Helping in-house talent Matthew Dailida handle the semi-conductor innovator’s needs in the Florida Legislature are the teams at Southern Strategy Group and Smith Bryan & Myers.

On the fifth day of Christmas, my true love gave to me: Five Golden Rings.

The familiar image of five glowing gold rings puts us in mind of the gold standards of Adams Street – the firms by which all other firms are measured. The firms that made more than a million in lobbying revenues last quarter are a pretty solid compass to go by: Ballard PartnersCapital City ConsultingRonald L. Book PA, and the aforementioned Southern Strategy Group. Also on the list were Greenberg Traurig and GrayRobinson, with Corcoran & Johnston coming in close behind with just shy of the $1 million mark in total compensation.

On the sixth day of Christmas, my true love gave to me: Six Geese a Laying.

Everyone is looking for a “golden goose” — it’s the gift that keeps on giving year-round, and we’re not talking about the “Jelly of the Month Club.” What’s a real-life golden goose look like? Airbnb. The premiere vacation rental company has been filling up the pockets of Floridians and the coffers of state and local governments.

Despite the beaucoup bucks heading every which way, a statewide regulatory framework to prevent things like the current beef with Palm Beach County has been elusive. But that doesn’t mean they’re done trying.

Helping the home sharing company in the legislature is are the teams at Floridian Partners, Leath Consulting and Southern Strategy Group. The biz also has its in-house team of Viviana Jordan, Leonard Joseph and Tom Martinelli on the case.

On the seventh day of Christmas, my true love gave to me: Seven Swans a Swimming.

There’s not a lot of swimming going on the St. Lucie and Caloosahatchee estuaries, but change is on the horizon. No, the state isn’t buying U.S. Sugar’s land, but prep work has already started on a southern storage reservoir. Congress authorized the EAA Storage Reservoir in October with the passage of the America’s Water Infrastructure Act of 2018. Less than a month later, SFWMD crews started clearing 560 acres of the project site to stage construction materials. That’s a clear step toward clean waterways.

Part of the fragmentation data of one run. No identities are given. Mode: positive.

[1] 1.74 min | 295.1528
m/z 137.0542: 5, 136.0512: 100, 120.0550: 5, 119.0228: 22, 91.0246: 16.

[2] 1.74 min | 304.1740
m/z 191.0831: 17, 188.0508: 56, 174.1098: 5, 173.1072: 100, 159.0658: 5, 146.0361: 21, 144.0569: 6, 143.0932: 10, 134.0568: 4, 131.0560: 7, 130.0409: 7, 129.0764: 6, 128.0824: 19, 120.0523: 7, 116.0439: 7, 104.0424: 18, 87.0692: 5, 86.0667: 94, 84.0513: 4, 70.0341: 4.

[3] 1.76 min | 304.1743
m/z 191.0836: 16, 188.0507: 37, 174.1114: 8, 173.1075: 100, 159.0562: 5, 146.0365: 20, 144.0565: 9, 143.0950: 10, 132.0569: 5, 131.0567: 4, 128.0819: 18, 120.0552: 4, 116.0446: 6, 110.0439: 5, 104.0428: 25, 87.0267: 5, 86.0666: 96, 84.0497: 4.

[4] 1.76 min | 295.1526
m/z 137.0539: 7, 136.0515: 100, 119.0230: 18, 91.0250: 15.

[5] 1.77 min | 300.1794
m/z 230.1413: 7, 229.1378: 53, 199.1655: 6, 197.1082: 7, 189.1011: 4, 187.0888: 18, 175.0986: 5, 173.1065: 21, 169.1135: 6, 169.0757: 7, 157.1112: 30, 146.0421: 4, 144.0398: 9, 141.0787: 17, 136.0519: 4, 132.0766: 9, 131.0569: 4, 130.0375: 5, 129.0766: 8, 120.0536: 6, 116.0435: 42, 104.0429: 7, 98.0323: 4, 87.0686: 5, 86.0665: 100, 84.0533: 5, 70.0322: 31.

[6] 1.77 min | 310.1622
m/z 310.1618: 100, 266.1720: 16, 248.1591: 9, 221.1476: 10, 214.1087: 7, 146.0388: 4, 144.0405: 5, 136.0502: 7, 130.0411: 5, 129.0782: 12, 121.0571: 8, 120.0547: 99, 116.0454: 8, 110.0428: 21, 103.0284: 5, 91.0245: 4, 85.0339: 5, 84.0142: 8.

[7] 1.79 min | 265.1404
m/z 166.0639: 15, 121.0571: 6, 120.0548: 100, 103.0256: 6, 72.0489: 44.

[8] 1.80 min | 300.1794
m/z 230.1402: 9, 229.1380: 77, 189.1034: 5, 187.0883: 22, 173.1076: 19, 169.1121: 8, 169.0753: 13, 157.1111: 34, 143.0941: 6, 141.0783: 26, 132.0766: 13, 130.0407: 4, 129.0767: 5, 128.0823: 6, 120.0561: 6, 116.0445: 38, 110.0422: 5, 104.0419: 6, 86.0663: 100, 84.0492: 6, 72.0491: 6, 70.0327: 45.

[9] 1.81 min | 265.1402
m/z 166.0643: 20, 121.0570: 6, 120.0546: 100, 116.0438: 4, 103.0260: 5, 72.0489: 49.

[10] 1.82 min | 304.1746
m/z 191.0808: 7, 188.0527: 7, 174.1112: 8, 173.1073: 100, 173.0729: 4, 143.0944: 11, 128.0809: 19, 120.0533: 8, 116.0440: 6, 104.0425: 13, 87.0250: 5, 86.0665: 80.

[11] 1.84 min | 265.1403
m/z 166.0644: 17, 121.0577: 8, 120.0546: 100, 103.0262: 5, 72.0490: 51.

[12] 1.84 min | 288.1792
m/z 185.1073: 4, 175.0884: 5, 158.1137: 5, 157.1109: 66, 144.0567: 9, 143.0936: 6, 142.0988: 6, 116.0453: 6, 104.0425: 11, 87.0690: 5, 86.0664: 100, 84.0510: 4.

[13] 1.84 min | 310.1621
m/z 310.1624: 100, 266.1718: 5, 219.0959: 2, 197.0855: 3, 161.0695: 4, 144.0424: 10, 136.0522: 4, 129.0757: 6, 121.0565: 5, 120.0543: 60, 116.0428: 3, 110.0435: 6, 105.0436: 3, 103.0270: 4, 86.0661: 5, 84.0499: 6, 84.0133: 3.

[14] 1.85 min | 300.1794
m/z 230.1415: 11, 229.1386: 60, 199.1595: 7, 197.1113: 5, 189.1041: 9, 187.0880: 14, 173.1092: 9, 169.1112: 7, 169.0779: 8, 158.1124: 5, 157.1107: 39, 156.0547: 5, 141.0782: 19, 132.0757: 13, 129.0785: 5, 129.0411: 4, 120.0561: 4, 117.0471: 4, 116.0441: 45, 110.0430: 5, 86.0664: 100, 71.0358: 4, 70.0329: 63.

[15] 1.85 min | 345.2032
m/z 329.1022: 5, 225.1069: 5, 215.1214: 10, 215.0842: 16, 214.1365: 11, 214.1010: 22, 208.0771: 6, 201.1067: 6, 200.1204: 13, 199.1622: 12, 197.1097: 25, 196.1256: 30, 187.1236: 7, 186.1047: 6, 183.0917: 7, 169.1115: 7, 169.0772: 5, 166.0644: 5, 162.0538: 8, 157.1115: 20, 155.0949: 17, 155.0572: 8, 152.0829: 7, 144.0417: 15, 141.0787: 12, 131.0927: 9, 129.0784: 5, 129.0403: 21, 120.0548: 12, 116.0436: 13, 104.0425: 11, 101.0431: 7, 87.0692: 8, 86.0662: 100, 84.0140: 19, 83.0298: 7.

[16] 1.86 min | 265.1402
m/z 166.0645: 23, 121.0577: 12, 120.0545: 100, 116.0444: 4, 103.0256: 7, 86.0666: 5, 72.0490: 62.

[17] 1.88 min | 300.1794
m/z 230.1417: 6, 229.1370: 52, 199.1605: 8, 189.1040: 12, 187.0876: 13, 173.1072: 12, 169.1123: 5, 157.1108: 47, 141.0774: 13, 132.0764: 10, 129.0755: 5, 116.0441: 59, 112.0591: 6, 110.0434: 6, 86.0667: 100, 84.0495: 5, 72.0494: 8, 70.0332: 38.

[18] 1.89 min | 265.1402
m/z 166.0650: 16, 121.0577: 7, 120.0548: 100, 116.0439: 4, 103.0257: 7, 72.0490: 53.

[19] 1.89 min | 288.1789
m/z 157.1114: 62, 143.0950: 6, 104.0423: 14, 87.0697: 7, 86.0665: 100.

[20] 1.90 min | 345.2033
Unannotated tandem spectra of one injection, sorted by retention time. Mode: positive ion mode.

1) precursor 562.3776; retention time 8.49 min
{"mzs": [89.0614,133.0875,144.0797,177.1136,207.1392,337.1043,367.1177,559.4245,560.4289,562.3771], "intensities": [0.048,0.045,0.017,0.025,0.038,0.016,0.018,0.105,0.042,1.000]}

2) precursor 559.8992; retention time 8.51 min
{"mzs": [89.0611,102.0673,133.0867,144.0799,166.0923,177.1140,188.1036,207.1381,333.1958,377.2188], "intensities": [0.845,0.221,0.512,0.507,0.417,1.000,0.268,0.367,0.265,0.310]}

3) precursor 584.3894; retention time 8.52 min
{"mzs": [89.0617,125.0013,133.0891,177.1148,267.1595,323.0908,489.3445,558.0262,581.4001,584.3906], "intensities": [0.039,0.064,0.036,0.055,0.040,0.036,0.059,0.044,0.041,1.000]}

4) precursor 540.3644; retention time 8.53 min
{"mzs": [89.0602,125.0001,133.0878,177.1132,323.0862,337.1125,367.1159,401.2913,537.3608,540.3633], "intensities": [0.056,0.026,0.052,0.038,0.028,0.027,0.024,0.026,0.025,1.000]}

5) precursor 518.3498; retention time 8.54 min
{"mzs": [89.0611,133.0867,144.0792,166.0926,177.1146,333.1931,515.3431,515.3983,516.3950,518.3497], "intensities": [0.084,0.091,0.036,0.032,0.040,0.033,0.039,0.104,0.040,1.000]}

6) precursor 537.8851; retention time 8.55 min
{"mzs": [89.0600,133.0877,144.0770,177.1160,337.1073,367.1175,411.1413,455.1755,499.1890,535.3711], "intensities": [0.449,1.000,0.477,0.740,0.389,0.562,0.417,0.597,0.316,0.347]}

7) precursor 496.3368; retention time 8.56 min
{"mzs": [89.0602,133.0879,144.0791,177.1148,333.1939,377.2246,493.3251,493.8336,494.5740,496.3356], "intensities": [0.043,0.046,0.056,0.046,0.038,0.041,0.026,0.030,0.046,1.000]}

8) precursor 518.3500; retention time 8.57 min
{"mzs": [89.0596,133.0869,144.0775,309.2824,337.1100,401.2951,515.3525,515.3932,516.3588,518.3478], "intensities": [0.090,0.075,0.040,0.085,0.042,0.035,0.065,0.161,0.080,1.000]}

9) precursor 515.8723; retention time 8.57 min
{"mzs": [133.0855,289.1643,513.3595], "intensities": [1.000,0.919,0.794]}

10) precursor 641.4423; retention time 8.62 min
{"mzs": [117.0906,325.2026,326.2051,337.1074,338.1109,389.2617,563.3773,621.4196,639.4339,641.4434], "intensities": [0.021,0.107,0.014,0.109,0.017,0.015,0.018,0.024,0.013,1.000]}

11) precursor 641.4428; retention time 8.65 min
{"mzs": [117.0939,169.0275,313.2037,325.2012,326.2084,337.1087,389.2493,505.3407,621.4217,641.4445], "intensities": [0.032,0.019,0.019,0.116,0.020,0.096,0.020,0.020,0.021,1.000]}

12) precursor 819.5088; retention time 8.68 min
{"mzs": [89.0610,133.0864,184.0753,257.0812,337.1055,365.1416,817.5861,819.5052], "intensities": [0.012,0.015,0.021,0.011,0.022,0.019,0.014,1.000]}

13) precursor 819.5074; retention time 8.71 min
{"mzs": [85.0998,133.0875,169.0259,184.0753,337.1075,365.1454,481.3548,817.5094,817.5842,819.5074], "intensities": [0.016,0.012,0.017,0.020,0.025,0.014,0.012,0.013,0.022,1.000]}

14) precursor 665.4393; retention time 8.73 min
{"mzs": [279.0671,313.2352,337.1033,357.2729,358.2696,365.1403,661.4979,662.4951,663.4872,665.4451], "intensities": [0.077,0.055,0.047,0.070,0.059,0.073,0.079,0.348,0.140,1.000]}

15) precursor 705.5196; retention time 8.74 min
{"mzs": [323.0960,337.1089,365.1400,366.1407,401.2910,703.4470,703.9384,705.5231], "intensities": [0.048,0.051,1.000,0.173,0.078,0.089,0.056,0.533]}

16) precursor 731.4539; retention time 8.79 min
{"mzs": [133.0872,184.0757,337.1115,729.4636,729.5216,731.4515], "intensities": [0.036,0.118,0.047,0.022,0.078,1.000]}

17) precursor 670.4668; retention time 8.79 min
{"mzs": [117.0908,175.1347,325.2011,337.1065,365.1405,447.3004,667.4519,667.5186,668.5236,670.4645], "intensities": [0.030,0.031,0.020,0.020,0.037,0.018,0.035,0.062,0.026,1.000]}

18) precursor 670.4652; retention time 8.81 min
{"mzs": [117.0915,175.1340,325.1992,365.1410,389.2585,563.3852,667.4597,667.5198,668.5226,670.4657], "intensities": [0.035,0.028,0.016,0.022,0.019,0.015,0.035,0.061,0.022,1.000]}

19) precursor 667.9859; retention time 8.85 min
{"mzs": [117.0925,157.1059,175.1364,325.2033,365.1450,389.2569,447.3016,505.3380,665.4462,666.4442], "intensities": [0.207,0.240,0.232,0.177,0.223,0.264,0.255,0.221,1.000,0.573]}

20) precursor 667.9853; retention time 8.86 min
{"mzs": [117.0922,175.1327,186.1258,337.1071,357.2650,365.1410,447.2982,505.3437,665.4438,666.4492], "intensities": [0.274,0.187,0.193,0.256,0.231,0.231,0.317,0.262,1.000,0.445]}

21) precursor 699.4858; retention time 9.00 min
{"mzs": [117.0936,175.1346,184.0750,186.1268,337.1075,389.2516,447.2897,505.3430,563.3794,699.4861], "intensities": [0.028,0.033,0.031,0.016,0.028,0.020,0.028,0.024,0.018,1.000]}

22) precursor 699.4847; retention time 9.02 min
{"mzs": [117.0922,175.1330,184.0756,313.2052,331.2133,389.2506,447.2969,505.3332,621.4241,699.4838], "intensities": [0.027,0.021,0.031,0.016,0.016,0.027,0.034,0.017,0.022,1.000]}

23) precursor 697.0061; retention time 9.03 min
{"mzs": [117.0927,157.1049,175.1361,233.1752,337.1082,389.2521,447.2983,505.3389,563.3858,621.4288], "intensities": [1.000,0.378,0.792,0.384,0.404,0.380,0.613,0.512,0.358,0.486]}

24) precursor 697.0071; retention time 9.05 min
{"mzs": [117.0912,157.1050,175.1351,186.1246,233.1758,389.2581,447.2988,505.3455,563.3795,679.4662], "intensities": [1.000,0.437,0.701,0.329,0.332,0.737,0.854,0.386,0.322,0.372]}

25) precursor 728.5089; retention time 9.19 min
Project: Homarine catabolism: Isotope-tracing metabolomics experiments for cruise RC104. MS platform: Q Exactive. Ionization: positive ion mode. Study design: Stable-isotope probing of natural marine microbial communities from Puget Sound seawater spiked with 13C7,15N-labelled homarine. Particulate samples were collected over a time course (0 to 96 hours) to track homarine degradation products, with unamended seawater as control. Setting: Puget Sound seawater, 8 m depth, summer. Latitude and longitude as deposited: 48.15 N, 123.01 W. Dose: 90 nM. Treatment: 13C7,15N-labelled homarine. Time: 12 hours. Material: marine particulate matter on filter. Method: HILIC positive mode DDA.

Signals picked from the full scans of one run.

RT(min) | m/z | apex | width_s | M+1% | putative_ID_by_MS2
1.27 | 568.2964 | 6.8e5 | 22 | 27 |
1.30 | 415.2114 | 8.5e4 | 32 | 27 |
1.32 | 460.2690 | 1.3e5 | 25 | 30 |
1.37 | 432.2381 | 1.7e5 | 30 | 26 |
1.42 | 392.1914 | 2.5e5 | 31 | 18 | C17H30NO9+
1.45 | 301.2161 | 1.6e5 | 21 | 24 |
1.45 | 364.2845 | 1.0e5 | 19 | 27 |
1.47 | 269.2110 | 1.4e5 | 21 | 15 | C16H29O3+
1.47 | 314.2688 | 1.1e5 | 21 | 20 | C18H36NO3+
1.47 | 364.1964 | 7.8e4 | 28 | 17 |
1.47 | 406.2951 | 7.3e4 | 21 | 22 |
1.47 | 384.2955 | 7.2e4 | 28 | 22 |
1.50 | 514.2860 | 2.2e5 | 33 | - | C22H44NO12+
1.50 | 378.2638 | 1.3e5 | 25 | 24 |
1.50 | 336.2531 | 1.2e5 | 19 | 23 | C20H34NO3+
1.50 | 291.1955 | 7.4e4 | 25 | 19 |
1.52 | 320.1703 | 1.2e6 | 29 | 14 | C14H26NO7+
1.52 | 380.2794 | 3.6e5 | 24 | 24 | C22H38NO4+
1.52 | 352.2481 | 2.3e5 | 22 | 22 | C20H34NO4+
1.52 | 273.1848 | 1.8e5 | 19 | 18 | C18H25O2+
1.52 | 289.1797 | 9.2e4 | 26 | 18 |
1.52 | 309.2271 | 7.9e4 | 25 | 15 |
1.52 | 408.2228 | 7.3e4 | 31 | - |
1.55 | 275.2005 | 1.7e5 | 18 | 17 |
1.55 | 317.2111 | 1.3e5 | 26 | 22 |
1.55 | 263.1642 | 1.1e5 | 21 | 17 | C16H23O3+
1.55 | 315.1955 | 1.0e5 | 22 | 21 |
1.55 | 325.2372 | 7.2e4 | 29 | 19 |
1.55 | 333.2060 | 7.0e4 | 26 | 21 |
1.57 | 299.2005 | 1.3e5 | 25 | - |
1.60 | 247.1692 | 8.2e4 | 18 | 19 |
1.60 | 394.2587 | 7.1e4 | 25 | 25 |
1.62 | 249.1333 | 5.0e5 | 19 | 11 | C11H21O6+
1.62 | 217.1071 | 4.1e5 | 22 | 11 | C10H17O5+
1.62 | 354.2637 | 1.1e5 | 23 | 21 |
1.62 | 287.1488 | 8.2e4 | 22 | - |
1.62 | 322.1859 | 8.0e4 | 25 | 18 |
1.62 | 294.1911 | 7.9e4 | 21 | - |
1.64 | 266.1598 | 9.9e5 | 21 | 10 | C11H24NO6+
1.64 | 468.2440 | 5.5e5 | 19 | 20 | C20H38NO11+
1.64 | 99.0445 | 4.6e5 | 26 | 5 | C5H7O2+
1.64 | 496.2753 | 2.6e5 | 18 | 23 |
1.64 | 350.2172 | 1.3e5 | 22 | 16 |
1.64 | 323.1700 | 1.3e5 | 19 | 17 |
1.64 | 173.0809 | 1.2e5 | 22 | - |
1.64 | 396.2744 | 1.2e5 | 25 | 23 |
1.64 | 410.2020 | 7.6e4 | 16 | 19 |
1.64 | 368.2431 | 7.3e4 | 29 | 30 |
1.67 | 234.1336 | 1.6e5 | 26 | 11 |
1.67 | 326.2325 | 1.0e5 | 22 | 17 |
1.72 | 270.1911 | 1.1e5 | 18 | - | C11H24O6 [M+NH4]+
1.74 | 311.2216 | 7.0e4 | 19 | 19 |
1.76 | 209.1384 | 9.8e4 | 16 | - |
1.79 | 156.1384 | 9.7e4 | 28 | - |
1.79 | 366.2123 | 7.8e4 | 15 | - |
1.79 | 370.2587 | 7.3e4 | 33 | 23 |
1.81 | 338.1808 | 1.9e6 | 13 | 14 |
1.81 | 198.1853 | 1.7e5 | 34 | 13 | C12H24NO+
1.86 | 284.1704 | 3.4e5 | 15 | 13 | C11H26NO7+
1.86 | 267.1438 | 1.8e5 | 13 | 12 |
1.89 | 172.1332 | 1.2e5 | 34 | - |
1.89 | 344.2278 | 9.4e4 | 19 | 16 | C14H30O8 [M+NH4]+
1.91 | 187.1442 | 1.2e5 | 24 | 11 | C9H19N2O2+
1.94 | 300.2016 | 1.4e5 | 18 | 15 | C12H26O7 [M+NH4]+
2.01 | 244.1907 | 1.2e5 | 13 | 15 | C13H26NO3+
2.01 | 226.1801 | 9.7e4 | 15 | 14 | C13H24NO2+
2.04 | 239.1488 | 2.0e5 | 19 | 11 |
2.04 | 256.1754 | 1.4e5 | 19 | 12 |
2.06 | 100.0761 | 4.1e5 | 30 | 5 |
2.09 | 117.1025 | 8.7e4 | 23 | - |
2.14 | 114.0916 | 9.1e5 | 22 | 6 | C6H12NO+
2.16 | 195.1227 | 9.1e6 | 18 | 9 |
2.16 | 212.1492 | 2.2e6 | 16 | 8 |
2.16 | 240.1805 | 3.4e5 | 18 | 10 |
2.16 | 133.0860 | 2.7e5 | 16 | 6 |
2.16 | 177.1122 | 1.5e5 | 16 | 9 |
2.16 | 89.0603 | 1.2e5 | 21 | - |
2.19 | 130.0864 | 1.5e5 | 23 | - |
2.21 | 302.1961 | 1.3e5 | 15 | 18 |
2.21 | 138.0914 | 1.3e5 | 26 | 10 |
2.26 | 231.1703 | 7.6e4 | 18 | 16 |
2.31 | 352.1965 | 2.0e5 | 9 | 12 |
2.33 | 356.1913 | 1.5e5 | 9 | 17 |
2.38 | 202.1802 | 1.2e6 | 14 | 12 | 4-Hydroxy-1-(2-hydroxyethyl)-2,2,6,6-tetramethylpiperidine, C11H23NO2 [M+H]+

On the eighth day of Christmas, my true love gave to me: Eight Maids a Milking.

While Florida —like the North Pole, we think — is a “Right to Work” state, that doesn’t mean organized labor doesn’t possess a substantial amount of political muscle, especially in populous South Florida.

The Florida Education Association is one of the largest unions in the state, and they’ll have plenty to say when session rolls around, especially since their least favorite former lawmaker was recently confirmed as Florida’s Education Commissioner.

FEA’s Tallahassee crew includes the in-house team of Ronald Bilbao, Catherine Schipman Boehme, Tina Dunbar, Luke Flynt, Fedrick Ingram, Stephanie Kunkel, Joanne McCall, Eric Riley, Lynda Russell, Kevin Watson and Jeff Wright. They’ve also got Albert Balido and Edgar Fernandez of Anfield Consulting and Ronald Meyer of Florida Legislative Associates on tap for any heavy lifting.

On the ninth day of Christmas, my true love gave to me: Nine Ladies Dancing.

Florida’s political ladies, so to speak, had plenty to dance about a couple years ago: 2015 was nothing less than a banner year for the League of Women Voters, the good-government advocacy group formed by suffragettes including the great Eleanor Roosevelt. It managed to overturn seven Congressional districts and a great deal of the state Senate map through its efforts in court.

That landmark court decision bore some fruit — Democratic Sen. Annette Taddeo earned a full term in November, and Tampa Democrat Janet Cruz knocked Republican Dana Young out of Senate District 18. Still, every other candidate put forward in a winnable districts for Democrats took home an ‘L’ on Election Day.

On the tenth day of Christmas, my true love gave to me: Ten Lords a Leaping.

The Florida Conference of Catholic Bishops leans on executive director Michael B. Sheedy and the team of Ingrid Delgado, James Herzog and Marco Paredes. The group has firmly staked out the pro-life front. And that doesn’t just mean opposing abortion. The conference is also staunchly opposed to the death penalty, something exiting Gov. Rick Scott had no qualms about — he even championed efforts to speed up the process. But with a new governor coming into office, there’s a chance their to the executive branch might get a little more attention.

On the eleventh day of Christmas, my true love gave to me: 11 Pipers Piping.

Nikki Fried is soon to be sworn in as the state’s next Agriculture Commissioner. Add Senate President Bill Galvano’s recent statement that he’s open to removing the cap on MMJ growing licenses and there’s plenty of people in the medical marijuana business that couldn’t be happier heading into the new year.

On the twelfth day of Christmas, my true love gave to me: 12 Drummers Drumming.

Gus Corbella, senior director of the Government Law & Policy Practice of the Tallahassee office of Greenberg Traurig, also has been an associate member of the National Academy of Recording Arts and Sciences, which puts on the GRAMMY awards every year, since 2008.

Written By

Drew Wilson covers legislative campaigns and fundraising for Florida Politics. He is a former editor at The Independent Florida Alligator and business correspondent at The Hollywood Reporter. Wilson, a University of Florida alumnus, covered the state economy and Legislature for LobbyTools and The Florida Current prior to joining Florida Politics.